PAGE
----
These Sensory Diet Ideas for Sensory Seekers may be helpful if your child struggles with sensory processing disorder and needs extra sensory feedback. Work them in throughout the day to help the child regulate their behavior, attention and emotion.
This post will not be for everyone. But if you have a child with sensory processing issues, specifically a sensory seeker, this might be helpful. I’ve been doing a lot of reading lately and educating myself about Sensory Processing Disorder. There are several components and I’m not an expert but the one we deal with at our house is sensory seeking. One podcast I listened to said that to understand what your sensory seeking kid is living with you should imagine living your life underwater. That’s why they’re so loud, constantly fidgeting and moving. They’re seeking out those sensations that are muted to them.
If you’re interested in reading more about SPD or are wondering if your child may be dealing with it, here are a few resources:
- The Out of Sync Child by Carol Kranowitz (Aff link) – A great book that explains SPD in an easy to understand way with lots of checklist, examples, etc
- The Out of Sync Child Has Fun by Carol Kranowitz (aff link) – lots of activity ideas for kids with SPD
- The STAR Institute for SPD – a great website with lots of info, resources, checklists etc
A few excerpts from The Out of Sync Child that describe a sensory seeker:
- “He may be a ‘toucher and a feeler’ a ‘bumper and a crasher’. His brain and body are telling him he must act but he often acts in a disorganized way.”
- “He may chew on his shirt cuffs and collars for extra input.”
- “To get vestibular sensations, the child may seek to resist gravity in unusual ways. For instance, she may hang over the edge of her bed, or place her head down on the floor and pivot around it.”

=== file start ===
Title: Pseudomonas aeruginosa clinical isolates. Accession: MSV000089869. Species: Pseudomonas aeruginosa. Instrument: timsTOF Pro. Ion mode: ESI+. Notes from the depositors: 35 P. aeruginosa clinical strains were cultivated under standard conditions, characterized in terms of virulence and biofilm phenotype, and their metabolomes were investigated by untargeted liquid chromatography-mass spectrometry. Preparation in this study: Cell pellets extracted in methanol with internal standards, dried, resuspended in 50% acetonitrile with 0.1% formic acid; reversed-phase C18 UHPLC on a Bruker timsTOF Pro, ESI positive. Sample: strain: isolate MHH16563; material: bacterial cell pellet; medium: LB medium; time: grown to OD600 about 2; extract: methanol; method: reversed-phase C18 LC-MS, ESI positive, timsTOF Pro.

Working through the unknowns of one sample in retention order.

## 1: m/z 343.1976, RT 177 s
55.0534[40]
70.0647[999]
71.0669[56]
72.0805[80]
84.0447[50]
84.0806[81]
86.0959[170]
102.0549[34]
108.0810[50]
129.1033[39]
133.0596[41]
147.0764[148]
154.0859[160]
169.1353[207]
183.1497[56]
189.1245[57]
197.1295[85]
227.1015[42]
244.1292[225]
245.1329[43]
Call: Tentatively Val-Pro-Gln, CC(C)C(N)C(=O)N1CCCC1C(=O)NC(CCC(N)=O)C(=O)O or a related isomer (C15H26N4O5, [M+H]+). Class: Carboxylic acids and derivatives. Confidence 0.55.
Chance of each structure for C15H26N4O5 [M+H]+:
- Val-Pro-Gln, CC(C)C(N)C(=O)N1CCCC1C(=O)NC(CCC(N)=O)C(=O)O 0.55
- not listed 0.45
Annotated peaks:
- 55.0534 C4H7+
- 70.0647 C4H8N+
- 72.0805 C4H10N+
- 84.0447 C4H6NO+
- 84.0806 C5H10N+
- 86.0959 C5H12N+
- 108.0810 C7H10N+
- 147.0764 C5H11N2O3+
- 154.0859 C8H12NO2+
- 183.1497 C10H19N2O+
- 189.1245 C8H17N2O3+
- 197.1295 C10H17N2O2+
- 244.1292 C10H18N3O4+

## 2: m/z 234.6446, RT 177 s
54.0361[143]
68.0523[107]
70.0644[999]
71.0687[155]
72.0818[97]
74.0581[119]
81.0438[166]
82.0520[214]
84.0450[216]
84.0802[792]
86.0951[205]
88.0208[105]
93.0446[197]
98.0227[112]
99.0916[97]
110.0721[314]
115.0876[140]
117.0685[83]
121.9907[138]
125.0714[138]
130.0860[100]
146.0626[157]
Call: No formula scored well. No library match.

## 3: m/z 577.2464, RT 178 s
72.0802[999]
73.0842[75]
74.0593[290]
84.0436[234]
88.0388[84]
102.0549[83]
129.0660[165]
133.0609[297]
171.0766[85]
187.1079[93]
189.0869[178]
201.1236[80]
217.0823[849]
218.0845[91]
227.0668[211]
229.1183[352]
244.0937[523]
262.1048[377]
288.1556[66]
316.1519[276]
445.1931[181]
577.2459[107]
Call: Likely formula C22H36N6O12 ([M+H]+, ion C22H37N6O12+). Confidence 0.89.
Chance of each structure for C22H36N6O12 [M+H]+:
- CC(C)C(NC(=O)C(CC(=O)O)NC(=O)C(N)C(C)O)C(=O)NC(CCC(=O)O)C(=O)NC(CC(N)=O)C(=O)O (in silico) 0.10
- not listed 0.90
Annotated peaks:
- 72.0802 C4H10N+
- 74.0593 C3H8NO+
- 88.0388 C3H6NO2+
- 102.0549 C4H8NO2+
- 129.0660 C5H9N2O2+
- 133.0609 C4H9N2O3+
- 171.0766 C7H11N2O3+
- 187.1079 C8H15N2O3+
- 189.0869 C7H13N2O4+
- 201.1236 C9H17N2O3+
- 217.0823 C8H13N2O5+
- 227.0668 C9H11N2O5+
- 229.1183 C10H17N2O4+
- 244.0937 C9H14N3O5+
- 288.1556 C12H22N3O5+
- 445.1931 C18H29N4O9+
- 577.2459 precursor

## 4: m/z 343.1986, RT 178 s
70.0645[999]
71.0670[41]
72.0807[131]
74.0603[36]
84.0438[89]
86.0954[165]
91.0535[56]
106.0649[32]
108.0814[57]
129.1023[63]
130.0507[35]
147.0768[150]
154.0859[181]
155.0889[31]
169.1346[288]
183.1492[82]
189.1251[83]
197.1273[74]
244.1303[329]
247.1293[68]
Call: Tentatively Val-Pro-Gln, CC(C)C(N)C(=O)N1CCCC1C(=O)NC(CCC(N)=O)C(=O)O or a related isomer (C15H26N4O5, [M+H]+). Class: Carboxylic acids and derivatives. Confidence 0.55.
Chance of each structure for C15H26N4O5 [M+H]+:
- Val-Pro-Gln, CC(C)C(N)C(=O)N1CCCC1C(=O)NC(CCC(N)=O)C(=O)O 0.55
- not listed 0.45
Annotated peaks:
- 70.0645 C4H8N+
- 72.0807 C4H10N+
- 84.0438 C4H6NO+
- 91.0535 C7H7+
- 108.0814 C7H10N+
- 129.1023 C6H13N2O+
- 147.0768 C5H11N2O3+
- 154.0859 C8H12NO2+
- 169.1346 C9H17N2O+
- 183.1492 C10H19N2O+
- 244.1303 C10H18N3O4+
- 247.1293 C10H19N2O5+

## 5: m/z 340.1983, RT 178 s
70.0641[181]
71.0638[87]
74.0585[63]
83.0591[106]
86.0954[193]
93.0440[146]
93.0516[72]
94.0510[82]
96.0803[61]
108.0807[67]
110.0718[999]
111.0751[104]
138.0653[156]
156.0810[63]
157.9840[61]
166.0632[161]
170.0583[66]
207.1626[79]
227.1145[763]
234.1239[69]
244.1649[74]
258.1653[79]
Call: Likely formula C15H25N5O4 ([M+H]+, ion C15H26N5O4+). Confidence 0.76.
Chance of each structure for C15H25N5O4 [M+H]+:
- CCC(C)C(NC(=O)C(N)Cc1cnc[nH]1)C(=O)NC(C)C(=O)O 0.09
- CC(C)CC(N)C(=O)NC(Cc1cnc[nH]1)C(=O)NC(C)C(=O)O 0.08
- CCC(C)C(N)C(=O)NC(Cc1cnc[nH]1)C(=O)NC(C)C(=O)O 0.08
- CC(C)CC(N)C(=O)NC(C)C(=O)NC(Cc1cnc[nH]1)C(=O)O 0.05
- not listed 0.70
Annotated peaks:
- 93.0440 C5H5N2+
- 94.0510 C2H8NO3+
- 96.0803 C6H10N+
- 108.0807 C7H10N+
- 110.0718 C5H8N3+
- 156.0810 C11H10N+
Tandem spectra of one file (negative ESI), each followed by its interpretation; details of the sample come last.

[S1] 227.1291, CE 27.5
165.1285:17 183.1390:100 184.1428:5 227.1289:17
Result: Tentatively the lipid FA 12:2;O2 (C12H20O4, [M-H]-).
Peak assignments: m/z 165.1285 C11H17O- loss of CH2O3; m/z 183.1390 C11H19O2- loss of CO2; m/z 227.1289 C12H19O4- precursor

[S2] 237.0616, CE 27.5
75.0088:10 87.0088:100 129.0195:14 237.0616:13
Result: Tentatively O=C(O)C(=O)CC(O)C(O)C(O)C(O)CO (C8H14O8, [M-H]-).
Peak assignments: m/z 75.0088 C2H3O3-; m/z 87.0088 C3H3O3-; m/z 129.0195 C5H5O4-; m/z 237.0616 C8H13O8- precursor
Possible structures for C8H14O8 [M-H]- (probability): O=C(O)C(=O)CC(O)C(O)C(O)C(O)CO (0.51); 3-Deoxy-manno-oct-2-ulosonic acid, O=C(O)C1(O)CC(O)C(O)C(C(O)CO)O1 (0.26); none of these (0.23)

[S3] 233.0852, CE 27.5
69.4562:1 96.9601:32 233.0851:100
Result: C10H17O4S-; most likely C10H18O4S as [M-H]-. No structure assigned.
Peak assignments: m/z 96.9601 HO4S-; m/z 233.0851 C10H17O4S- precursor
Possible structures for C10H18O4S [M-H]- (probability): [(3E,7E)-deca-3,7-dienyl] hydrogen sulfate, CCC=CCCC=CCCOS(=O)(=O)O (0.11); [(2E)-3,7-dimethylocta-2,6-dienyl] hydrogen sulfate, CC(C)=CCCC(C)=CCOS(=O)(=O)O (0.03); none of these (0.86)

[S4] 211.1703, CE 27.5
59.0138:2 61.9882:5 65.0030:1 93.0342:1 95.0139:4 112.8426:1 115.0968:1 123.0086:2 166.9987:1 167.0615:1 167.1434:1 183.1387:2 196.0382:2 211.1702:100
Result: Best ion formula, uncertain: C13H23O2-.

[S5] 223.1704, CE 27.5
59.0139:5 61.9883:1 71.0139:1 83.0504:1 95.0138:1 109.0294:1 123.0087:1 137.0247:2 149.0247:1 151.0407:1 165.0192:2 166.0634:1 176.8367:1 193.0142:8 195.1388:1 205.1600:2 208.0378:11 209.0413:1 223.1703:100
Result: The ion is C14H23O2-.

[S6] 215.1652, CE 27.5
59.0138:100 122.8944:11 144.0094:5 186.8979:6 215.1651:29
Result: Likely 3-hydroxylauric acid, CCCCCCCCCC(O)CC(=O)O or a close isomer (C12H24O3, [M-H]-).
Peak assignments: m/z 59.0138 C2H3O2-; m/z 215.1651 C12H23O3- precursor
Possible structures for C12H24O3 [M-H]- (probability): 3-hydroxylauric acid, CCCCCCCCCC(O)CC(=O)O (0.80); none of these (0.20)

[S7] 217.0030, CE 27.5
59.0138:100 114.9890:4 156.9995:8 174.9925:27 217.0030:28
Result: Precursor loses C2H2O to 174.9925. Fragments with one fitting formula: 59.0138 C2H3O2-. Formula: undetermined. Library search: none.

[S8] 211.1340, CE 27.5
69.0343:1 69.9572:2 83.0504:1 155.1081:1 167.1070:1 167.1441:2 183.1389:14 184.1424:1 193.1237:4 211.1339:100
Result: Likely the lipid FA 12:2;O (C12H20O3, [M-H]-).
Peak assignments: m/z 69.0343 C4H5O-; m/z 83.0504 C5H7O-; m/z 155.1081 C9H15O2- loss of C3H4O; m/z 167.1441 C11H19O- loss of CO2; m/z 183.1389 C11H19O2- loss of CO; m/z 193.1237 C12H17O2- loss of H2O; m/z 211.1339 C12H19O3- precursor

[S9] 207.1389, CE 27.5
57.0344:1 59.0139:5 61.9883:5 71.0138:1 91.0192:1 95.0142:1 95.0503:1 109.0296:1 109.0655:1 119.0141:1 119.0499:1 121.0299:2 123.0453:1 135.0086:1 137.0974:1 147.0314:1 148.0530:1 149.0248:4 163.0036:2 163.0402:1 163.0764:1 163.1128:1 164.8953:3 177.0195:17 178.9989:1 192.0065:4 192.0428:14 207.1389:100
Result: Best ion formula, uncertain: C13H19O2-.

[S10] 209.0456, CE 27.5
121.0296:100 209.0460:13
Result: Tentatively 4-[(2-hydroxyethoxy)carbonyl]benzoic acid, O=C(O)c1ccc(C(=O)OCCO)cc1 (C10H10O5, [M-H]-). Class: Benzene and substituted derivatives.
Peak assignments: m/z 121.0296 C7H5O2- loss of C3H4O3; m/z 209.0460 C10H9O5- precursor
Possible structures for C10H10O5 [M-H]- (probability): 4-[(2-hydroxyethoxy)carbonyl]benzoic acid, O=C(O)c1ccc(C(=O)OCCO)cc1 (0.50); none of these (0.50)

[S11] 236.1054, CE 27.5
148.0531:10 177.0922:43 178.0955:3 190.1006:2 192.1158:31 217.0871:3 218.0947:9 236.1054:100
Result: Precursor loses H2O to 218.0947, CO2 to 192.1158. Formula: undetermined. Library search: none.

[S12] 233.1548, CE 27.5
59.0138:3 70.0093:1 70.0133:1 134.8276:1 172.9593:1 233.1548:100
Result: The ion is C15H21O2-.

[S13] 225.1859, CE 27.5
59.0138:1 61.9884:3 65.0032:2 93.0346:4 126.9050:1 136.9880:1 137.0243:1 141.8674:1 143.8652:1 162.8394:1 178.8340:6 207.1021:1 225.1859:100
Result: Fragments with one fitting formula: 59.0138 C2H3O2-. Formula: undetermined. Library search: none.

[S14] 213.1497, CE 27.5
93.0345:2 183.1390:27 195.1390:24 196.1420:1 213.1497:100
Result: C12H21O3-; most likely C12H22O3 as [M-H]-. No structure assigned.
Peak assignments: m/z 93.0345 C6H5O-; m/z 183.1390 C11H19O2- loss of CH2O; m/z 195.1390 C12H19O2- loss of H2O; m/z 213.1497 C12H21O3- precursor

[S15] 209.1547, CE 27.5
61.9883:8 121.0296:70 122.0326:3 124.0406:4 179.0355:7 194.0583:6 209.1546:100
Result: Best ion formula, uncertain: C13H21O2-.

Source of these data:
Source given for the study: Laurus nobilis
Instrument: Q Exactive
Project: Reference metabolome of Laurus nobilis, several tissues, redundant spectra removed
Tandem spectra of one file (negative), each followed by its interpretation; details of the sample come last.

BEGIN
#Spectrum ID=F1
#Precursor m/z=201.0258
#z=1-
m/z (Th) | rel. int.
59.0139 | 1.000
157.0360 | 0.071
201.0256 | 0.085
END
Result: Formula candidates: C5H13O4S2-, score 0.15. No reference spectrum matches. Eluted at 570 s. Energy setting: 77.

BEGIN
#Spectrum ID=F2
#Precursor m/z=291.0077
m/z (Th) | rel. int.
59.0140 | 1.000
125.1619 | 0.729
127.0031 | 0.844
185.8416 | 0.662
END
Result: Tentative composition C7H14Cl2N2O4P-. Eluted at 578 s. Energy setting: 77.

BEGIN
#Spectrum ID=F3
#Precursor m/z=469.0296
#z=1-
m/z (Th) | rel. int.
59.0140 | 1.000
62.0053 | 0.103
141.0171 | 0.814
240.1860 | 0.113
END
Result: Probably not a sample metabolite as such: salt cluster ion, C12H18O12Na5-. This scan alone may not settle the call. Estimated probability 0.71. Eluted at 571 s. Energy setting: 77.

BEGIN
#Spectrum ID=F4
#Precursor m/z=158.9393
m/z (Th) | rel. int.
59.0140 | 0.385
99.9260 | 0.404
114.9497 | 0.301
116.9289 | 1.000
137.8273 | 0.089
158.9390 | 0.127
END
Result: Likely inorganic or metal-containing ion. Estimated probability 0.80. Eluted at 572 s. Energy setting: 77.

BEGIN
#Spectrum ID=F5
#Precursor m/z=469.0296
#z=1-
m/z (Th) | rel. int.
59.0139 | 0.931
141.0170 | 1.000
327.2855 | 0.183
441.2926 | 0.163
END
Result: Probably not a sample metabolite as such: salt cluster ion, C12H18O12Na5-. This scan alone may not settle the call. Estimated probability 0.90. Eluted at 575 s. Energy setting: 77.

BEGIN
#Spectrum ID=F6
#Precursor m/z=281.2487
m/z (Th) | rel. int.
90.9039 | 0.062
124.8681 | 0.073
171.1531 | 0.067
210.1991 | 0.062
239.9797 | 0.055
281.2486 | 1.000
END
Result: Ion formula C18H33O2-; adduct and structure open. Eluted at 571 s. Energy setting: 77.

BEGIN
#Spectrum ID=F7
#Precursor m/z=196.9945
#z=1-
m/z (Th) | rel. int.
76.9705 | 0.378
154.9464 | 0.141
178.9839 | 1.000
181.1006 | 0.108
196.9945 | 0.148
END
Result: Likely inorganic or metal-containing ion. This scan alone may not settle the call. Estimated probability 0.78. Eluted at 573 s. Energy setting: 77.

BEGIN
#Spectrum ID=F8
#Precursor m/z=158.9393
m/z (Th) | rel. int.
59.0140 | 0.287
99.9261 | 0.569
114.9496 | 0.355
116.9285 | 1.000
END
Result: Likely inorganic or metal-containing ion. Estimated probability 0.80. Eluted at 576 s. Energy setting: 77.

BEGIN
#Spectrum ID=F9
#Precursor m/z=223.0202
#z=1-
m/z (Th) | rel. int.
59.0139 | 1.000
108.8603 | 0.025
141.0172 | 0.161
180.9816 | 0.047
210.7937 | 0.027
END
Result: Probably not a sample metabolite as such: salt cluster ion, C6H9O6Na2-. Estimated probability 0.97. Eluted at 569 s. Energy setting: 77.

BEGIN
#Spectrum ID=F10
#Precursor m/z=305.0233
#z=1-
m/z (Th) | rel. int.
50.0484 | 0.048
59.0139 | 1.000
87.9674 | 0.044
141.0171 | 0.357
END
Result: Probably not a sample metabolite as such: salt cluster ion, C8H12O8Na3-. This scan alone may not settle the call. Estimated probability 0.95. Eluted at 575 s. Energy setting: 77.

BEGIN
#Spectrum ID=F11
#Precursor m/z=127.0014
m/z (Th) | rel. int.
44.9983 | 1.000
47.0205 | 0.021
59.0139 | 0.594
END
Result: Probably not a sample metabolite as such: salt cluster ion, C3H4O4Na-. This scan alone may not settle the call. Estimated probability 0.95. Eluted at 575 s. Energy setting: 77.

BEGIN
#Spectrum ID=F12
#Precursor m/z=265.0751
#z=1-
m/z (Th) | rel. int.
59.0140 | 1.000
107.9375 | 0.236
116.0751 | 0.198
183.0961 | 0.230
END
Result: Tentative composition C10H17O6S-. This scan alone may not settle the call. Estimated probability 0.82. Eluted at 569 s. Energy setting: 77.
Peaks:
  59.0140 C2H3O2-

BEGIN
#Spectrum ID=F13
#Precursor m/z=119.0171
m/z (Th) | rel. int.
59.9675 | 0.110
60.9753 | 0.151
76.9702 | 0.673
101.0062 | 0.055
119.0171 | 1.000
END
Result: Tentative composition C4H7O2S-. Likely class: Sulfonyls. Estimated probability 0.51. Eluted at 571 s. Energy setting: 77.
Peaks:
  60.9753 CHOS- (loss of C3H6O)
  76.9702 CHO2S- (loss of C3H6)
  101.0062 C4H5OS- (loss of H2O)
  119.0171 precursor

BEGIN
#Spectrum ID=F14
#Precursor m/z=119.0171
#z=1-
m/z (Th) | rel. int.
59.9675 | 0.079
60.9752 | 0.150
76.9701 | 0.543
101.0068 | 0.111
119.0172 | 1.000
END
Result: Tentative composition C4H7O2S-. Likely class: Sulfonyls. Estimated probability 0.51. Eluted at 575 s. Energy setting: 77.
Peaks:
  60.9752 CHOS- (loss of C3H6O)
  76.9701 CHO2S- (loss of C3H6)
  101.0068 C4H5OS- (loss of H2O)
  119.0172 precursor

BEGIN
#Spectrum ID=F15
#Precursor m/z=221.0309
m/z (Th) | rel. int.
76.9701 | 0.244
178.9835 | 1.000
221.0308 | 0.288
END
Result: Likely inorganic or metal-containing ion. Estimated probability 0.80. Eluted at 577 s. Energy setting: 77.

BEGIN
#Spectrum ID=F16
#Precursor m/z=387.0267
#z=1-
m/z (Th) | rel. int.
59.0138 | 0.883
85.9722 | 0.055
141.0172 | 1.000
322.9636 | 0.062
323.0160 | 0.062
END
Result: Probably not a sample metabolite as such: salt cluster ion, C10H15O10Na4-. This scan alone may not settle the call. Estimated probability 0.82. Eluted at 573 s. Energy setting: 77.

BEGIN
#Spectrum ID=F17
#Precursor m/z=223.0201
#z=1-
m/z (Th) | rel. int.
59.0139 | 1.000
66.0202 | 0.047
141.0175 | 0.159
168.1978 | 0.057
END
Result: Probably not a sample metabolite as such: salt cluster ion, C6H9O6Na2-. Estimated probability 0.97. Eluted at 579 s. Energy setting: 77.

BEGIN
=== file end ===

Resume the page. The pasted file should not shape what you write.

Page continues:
- “The child may frequently seek intense movement sensations such as jumping from the top of the jungle gym or running fast when a sedate pace would do.”
- “The sensory craving child is a ‘bumper and a crasher’ He craves active movement, pushing, pulling, making ‘crash landings’ by throwing himself to the ground, and lunging into walls, tables and people. He craves passive input to muscles and joints, as well, such as strong bear hugs and being pressed, squeezed or pummeled while roughhousing.”
- “The sensory craver loves crowds and places with noisy action. He welcomes loud noises and usually wants to turn the volume up. He may make his own noisy sounds, using his ‘outside voice’ in the classroom and kitchen and clapping and singing boisterously.”
Sensory Diet Ideas
In our case, we deal with his sensory seeking behaviors at home but not at school. So, while an evaluation at school wasn’t helpful for us, it can be a good place to start if you’re concerned. We had an evaluation done by a private occupational therapist and began private OT. I’ve been working with our OT to develop a sensory diet to be used at home. A sensory diet isn’t actually food-related. It’s a collection of activities that can be done throughout the day to help a child meet their sensory threshold and regulate behavior. Over the years I’ve found a lot of activities that work for us. However, I found myself not doing them consistently and struggling to remember them when I needed them most.
So I made a list of all the things that have been helpful for us. Then I used The Noun Project, a great free website for images, to add a picture to each activity. (I also used The Noun Project to get images for my 75 Acts of Kindness for Kids free printable booklet!) I printed out my list, cut the ideas out and glued them on popsicle sticks and stuck them in a jar. Now both my son and I have all the ideas in an easily accessible place. We can choose a stick when we need an activity break or pick a few and combine them. It’s an easy way to give him some input into what activities we do to help calm his body down.
If you want a free printable version of our list, enter your email in the box below! Remember that this list is customized to us so some of the activities may not work for your child but you can always add more activities specific to them!